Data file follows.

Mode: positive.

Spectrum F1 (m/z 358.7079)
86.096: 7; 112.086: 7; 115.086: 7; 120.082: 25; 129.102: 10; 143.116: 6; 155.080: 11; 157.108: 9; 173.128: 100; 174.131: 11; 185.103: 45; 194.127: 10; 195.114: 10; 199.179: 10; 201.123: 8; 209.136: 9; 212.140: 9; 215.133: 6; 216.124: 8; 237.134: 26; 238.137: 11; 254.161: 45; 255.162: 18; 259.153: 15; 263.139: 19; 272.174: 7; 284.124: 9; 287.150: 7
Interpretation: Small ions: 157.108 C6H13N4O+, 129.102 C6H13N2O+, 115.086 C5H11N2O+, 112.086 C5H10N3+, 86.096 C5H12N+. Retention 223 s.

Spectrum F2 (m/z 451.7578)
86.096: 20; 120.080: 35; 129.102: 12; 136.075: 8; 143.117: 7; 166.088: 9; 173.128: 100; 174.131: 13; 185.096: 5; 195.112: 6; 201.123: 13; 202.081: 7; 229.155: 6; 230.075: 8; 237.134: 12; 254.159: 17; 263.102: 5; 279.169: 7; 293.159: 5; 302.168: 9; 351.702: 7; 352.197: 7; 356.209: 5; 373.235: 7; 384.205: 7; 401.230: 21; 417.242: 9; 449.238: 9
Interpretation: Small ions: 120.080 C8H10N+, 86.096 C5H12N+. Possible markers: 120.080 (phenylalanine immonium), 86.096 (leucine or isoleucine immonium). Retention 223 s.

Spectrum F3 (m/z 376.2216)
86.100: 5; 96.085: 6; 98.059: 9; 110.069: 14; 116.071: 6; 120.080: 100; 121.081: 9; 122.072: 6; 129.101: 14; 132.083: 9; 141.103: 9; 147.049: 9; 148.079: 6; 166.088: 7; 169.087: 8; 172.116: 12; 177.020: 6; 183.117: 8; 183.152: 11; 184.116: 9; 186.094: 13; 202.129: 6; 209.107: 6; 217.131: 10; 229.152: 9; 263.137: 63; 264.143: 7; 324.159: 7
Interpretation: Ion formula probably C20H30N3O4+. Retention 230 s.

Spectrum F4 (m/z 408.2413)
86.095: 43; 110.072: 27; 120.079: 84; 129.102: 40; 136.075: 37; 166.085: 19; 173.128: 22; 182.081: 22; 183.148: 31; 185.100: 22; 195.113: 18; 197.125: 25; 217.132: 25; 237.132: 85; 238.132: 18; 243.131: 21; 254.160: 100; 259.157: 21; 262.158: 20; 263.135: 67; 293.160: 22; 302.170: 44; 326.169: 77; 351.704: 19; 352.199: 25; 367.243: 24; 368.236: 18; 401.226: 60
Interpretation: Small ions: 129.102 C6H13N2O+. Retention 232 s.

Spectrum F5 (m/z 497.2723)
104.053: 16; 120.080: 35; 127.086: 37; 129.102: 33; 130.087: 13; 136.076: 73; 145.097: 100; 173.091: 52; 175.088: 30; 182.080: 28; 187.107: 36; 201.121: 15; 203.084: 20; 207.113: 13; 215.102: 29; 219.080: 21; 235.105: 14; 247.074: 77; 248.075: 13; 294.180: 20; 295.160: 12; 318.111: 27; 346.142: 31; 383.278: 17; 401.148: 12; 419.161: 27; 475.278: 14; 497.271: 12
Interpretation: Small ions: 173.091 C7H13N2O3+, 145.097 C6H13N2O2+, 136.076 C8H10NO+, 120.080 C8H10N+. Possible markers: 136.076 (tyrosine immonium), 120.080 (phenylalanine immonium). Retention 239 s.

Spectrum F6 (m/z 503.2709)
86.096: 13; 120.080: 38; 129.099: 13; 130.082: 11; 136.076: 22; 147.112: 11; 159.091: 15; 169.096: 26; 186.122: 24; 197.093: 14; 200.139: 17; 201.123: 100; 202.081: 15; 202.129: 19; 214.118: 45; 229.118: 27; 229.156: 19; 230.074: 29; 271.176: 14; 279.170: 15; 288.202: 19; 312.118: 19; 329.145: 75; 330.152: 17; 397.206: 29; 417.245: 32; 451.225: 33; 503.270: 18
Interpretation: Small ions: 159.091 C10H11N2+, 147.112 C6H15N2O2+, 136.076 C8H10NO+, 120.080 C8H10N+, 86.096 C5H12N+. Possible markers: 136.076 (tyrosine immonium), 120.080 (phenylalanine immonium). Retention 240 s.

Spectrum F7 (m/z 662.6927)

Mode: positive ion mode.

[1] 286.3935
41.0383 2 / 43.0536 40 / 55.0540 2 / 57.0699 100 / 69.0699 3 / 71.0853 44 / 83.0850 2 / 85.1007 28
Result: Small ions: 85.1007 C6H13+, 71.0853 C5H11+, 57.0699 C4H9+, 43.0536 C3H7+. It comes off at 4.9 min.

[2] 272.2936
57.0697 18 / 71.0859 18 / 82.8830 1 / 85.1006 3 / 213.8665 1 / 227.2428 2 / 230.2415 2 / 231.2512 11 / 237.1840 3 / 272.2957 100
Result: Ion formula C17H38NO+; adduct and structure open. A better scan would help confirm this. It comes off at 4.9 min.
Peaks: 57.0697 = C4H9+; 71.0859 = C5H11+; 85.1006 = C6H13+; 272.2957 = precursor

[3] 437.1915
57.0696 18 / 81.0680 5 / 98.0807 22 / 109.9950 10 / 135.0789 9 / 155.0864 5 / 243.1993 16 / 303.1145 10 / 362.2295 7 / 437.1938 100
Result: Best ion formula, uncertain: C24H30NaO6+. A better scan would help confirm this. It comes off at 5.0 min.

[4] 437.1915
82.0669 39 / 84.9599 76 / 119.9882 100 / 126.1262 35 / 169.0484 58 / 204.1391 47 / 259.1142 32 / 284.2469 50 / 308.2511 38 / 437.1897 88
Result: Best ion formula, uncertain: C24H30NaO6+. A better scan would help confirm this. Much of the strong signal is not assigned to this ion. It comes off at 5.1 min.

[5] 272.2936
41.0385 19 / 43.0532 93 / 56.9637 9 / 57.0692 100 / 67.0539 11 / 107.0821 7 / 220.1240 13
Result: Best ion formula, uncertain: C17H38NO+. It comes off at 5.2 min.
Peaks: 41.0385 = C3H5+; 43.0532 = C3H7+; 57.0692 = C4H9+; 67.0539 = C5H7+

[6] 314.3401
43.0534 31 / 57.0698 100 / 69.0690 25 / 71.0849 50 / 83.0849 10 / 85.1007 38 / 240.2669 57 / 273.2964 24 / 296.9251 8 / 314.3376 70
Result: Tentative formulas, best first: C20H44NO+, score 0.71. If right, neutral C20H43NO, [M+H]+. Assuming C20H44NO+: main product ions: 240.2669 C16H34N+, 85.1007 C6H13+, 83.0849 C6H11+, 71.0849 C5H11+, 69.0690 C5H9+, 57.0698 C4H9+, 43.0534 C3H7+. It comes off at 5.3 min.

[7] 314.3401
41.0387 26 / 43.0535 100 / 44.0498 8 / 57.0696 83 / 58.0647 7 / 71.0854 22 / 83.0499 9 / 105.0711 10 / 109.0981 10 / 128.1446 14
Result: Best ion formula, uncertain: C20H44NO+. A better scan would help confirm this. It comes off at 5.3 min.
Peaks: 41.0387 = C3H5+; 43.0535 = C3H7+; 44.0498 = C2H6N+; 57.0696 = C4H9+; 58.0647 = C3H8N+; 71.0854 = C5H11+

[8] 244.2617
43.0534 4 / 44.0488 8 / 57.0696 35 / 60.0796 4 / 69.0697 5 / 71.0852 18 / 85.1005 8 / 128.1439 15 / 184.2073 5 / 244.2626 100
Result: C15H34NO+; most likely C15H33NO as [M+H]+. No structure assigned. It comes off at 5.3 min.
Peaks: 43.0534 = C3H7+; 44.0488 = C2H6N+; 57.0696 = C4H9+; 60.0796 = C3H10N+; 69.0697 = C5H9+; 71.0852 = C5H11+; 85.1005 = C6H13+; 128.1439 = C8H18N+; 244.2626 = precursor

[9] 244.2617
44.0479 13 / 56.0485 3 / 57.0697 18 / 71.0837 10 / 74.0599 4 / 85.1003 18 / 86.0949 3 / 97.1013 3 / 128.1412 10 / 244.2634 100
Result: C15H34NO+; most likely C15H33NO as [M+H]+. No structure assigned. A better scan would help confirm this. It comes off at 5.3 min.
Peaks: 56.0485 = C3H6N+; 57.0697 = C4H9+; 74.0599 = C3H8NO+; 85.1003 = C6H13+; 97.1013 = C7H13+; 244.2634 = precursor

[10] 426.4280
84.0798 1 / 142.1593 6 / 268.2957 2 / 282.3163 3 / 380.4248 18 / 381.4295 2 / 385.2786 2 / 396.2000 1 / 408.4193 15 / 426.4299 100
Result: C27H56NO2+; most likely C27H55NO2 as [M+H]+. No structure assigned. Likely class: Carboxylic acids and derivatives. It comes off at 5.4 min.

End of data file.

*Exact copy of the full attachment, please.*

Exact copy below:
Mode: positive.

Spectrum F1 (m/z 358.7079)
86.096: 7; 112.086: 7; 115.086: 7; 120.082: 25; 129.102: 10; 143.116: 6; 155.080: 11; 157.108: 9; 173.128: 100; 174.131: 11; 185.103: 45; 194.127: 10; 195.114: 10; 199.179: 10; 201.123: 8; 209.136: 9; 212.140: 9; 215.133: 6; 216.124: 8; 237.134: 26; 238.137: 11; 254.161: 45; 255.162: 18; 259.153: 15; 263.139: 19; 272.174: 7; 284.124: 9; 287.150: 7
Interpretation: Small ions: 157.108 C6H13N4O+, 129.102 C6H13N2O+, 115.086 C5H11N2O+, 112.086 C5H10N3+, 86.096 C5H12N+. Retention 223 s.

Spectrum F2 (m/z 451.7578)
86.096: 20; 120.080: 35; 129.102: 12; 136.075: 8; 143.117: 7; 166.088: 9; 173.128: 100; 174.131: 13; 185.096: 5; 195.112: 6; 201.123: 13; 202.081: 7; 229.155: 6; 230.075: 8; 237.134: 12; 254.159: 17; 263.102: 5; 279.169: 7; 293.159: 5; 302.168: 9; 351.702: 7; 352.197: 7; 356.209: 5; 373.235: 7; 384.205: 7; 401.230: 21; 417.242: 9; 449.238: 9
Interpretation: Small ions: 120.080 C8H10N+, 86.096 C5H12N+. Possible markers: 120.080 (phenylalanine immonium), 86.096 (leucine or isoleucine immonium). Retention 223 s.

Spectrum F3 (m/z 376.2216)
86.100: 5; 96.085: 6; 98.059: 9; 110.069: 14; 116.071: 6; 120.080: 100; 121.081: 9; 122.072: 6; 129.101: 14; 132.083: 9; 141.103: 9; 147.049: 9; 148.079: 6; 166.088: 7; 169.087: 8; 172.116: 12; 177.020: 6; 183.117: 8; 183.152: 11; 184.116: 9; 186.094: 13; 202.129: 6; 209.107: 6; 217.131: 10; 229.152: 9; 263.137: 63; 264.143: 7; 324.159: 7
Interpretation: Ion formula probably C20H30N3O4+. Retention 230 s.

Spectrum F4 (m/z 408.2413)
86.095: 43; 110.072: 27; 120.079: 84; 129.102: 40; 136.075: 37; 166.085: 19; 173.128: 22; 182.081: 22; 183.148: 31; 185.100: 22; 195.113: 18; 197.125: 25; 217.132: 25; 237.132: 85; 238.132: 18; 243.131: 21; 254.160: 100; 259.157: 21; 262.158: 20; 263.135: 67; 293.160: 22; 302.170: 44; 326.169: 77; 351.704: 19; 352.199: 25; 367.243: 24; 368.236: 18; 401.226: 60
Interpretation: Small ions: 129.102 C6H13N2O+. Retention 232 s.

Spectrum F5 (m/z 497.2723)
104.053: 16; 120.080: 35; 127.086: 37; 129.102: 33; 130.087: 13; 136.076: 73; 145.097: 100; 173.091: 52; 175.088: 30; 182.080: 28; 187.107: 36; 201.121: 15; 203.084: 20; 207.113: 13; 215.102: 29; 219.080: 21; 235.105: 14; 247.074: 77; 248.075: 13; 294.180: 20; 295.160: 12; 318.111: 27; 346.142: 31; 383.278: 17; 401.148: 12; 419.161: 27; 475.278: 14; 497.271: 12
Interpretation: Small ions: 173.091 C7H13N2O3+, 145.097 C6H13N2O2+, 136.076 C8H10NO+, 120.080 C8H10N+. Possible markers: 136.076 (tyrosine immonium), 120.080 (phenylalanine immonium). Retention 239 s.

Spectrum F6 (m/z 503.2709)
86.096: 13; 120.080: 38; 129.099: 13; 130.082: 11; 136.076: 22; 147.112: 11; 159.091: 15; 169.096: 26; 186.122: 24; 197.093: 14; 200.139: 17; 201.123: 100; 202.081: 15; 202.129: 19; 214.118: 45; 229.118: 27; 229.156: 19; 230.074: 29; 271.176: 14; 279.170: 15; 288.202: 19; 312.118: 19; 329.145: 75; 330.152: 17; 397.206: 29; 417.245: 32; 451.225: 33; 503.270: 18
Interpretation: Small ions: 159.091 C10H11N2+, 147.112 C6H15N2O2+, 136.076 C8H10NO+, 120.080 C8H10N+, 86.096 C5H12N+. Possible markers: 136.076 (tyrosine immonium), 120.080 (phenylalanine immonium). Retention 240 s.

Spectrum F7 (m/z 662.6927)

Mode: positive ion mode.

[1] 286.3935
41.0383 2 / 43.0536 40 / 55.0540 2 / 57.0699 100 / 69.0699 3 / 71.0853 44 / 83.0850 2 / 85.1007 28
Result: Small ions: 85.1007 C6H13+, 71.0853 C5H11+, 57.0699 C4H9+, 43.0536 C3H7+. It comes off at 4.9 min.

[2] 272.2936
57.0697 18 / 71.0859 18 / 82.8830 1 / 85.1006 3 / 213.8665 1 / 227.2428 2 / 230.2415 2 / 231.2512 11 / 237.1840 3 / 272.2957 100
Result: Ion formula C17H38NO+; adduct and structure open. A better scan would help confirm this. It comes off at 4.9 min.
Peaks: 57.0697 = C4H9+; 71.0859 = C5H11+; 85.1006 = C6H13+; 272.2957 = precursor

[3] 437.1915
57.0696 18 / 81.0680 5 / 98.0807 22 / 109.9950 10 / 135.0789 9 / 155.0864 5 / 243.1993 16 / 303.1145 10 / 362.2295 7 / 437.1938 100
Result: Best ion formula, uncertain: C24H30NaO6+. A better scan would help confirm this. It comes off at 5.0 min.

[4] 437.1915
82.0669 39 / 84.9599 76 / 119.9882 100 / 126.1262 35 / 169.0484 58 / 204.1391 47 / 259.1142 32 / 284.2469 50 / 308.2511 38 / 437.1897 88
Result: Best ion formula, uncertain: C24H30NaO6+. A better scan would help confirm this. Much of the strong signal is not assigned to this ion. It comes off at 5.1 min.

[5] 272.2936
41.0385 19 / 43.0532 93 / 56.9637 9 / 57.0692 100 / 67.0539 11 / 107.0821 7 / 220.1240 13
Result: Best ion formula, uncertain: C17H38NO+. It comes off at 5.2 min.
Peaks: 41.0385 = C3H5+; 43.0532 = C3H7+; 57.0692 = C4H9+; 67.0539 = C5H7+

[6] 314.3401
43.0534 31 / 57.0698 100 / 69.0690 25 / 71.0849 50 / 83.0849 10 / 85.1007 38 / 240.2669 57 / 273.2964 24 / 296.9251 8 / 314.3376 70
Result: Tentative formulas, best first: C20H44NO+, score 0.71. If right, neutral C20H43NO, [M+H]+. Assuming C20H44NO+: main product ions: 240.2669 C16H34N+, 85.1007 C6H13+, 83.0849 C6H11+, 71.0849 C5H11+, 69.0690 C5H9+, 57.0698 C4H9+, 43.0534 C3H7+. It comes off at 5.3 min.

[7] 314.3401
41.0387 26 / 43.0535 100 / 44.0498 8 / 57.0696 83 / 58.0647 7 / 71.0854 22 / 83.0499 9 / 105.0711 10 / 109.0981 10 / 128.1446 14
Result: Best ion formula, uncertain: C20H44NO+. A better scan would help confirm this. It comes off at 5.3 min.
Peaks: 41.0387 = C3H5+; 43.0535 = C3H7+; 44.0498 = C2H6N+; 57.0696 = C4H9+; 58.0647 = C3H8N+; 71.0854 = C5H11+

[8] 244.2617
43.0534 4 / 44.0488 8 / 57.0696 35 / 60.0796 4 / 69.0697 5 / 71.0852 18 / 85.1005 8 / 128.1439 15 / 184.2073 5 / 244.2626 100
Result: C15H34NO+; most likely C15H33NO as [M+H]+. No structure assigned. It comes off at 5.3 min.
Peaks: 43.0534 = C3H7+; 44.0488 = C2H6N+; 57.0696 = C4H9+; 60.0796 = C3H10N+; 69.0697 = C5H9+; 71.0852 = C5H11+; 85.1005 = C6H13+; 128.1439 = C8H18N+; 244.2626 = precursor

[9] 244.2617
44.0479 13 / 56.0485 3 / 57.0697 18 / 71.0837 10 / 74.0599 4 / 85.1003 18 / 86.0949 3 / 97.1013 3 / 128.1412 10 / 244.2634 100
Result: C15H34NO+; most likely C15H33NO as [M+H]+. No structure assigned. A better scan would help confirm this. It comes off at 5.3 min.
Peaks: 56.0485 = C3H6N+; 57.0697 = C4H9+; 74.0599 = C3H8NO+; 85.1003 = C6H13+; 97.1013 = C7H13+; 244.2634 = precursor

[10] 426.4280
84.0798 1 / 142.1593 6 / 268.2957 2 / 282.3163 3 / 380.4248 18 / 381.4295 2 / 385.2786 2 / 396.2000 1 / 408.4193 15 / 426.4299 100
Result: C27H56NO2+; most likely C27H55NO2 as [M+H]+. No structure assigned. Likely class: Carboxylic acids and derivatives. It comes off at 5.4 min.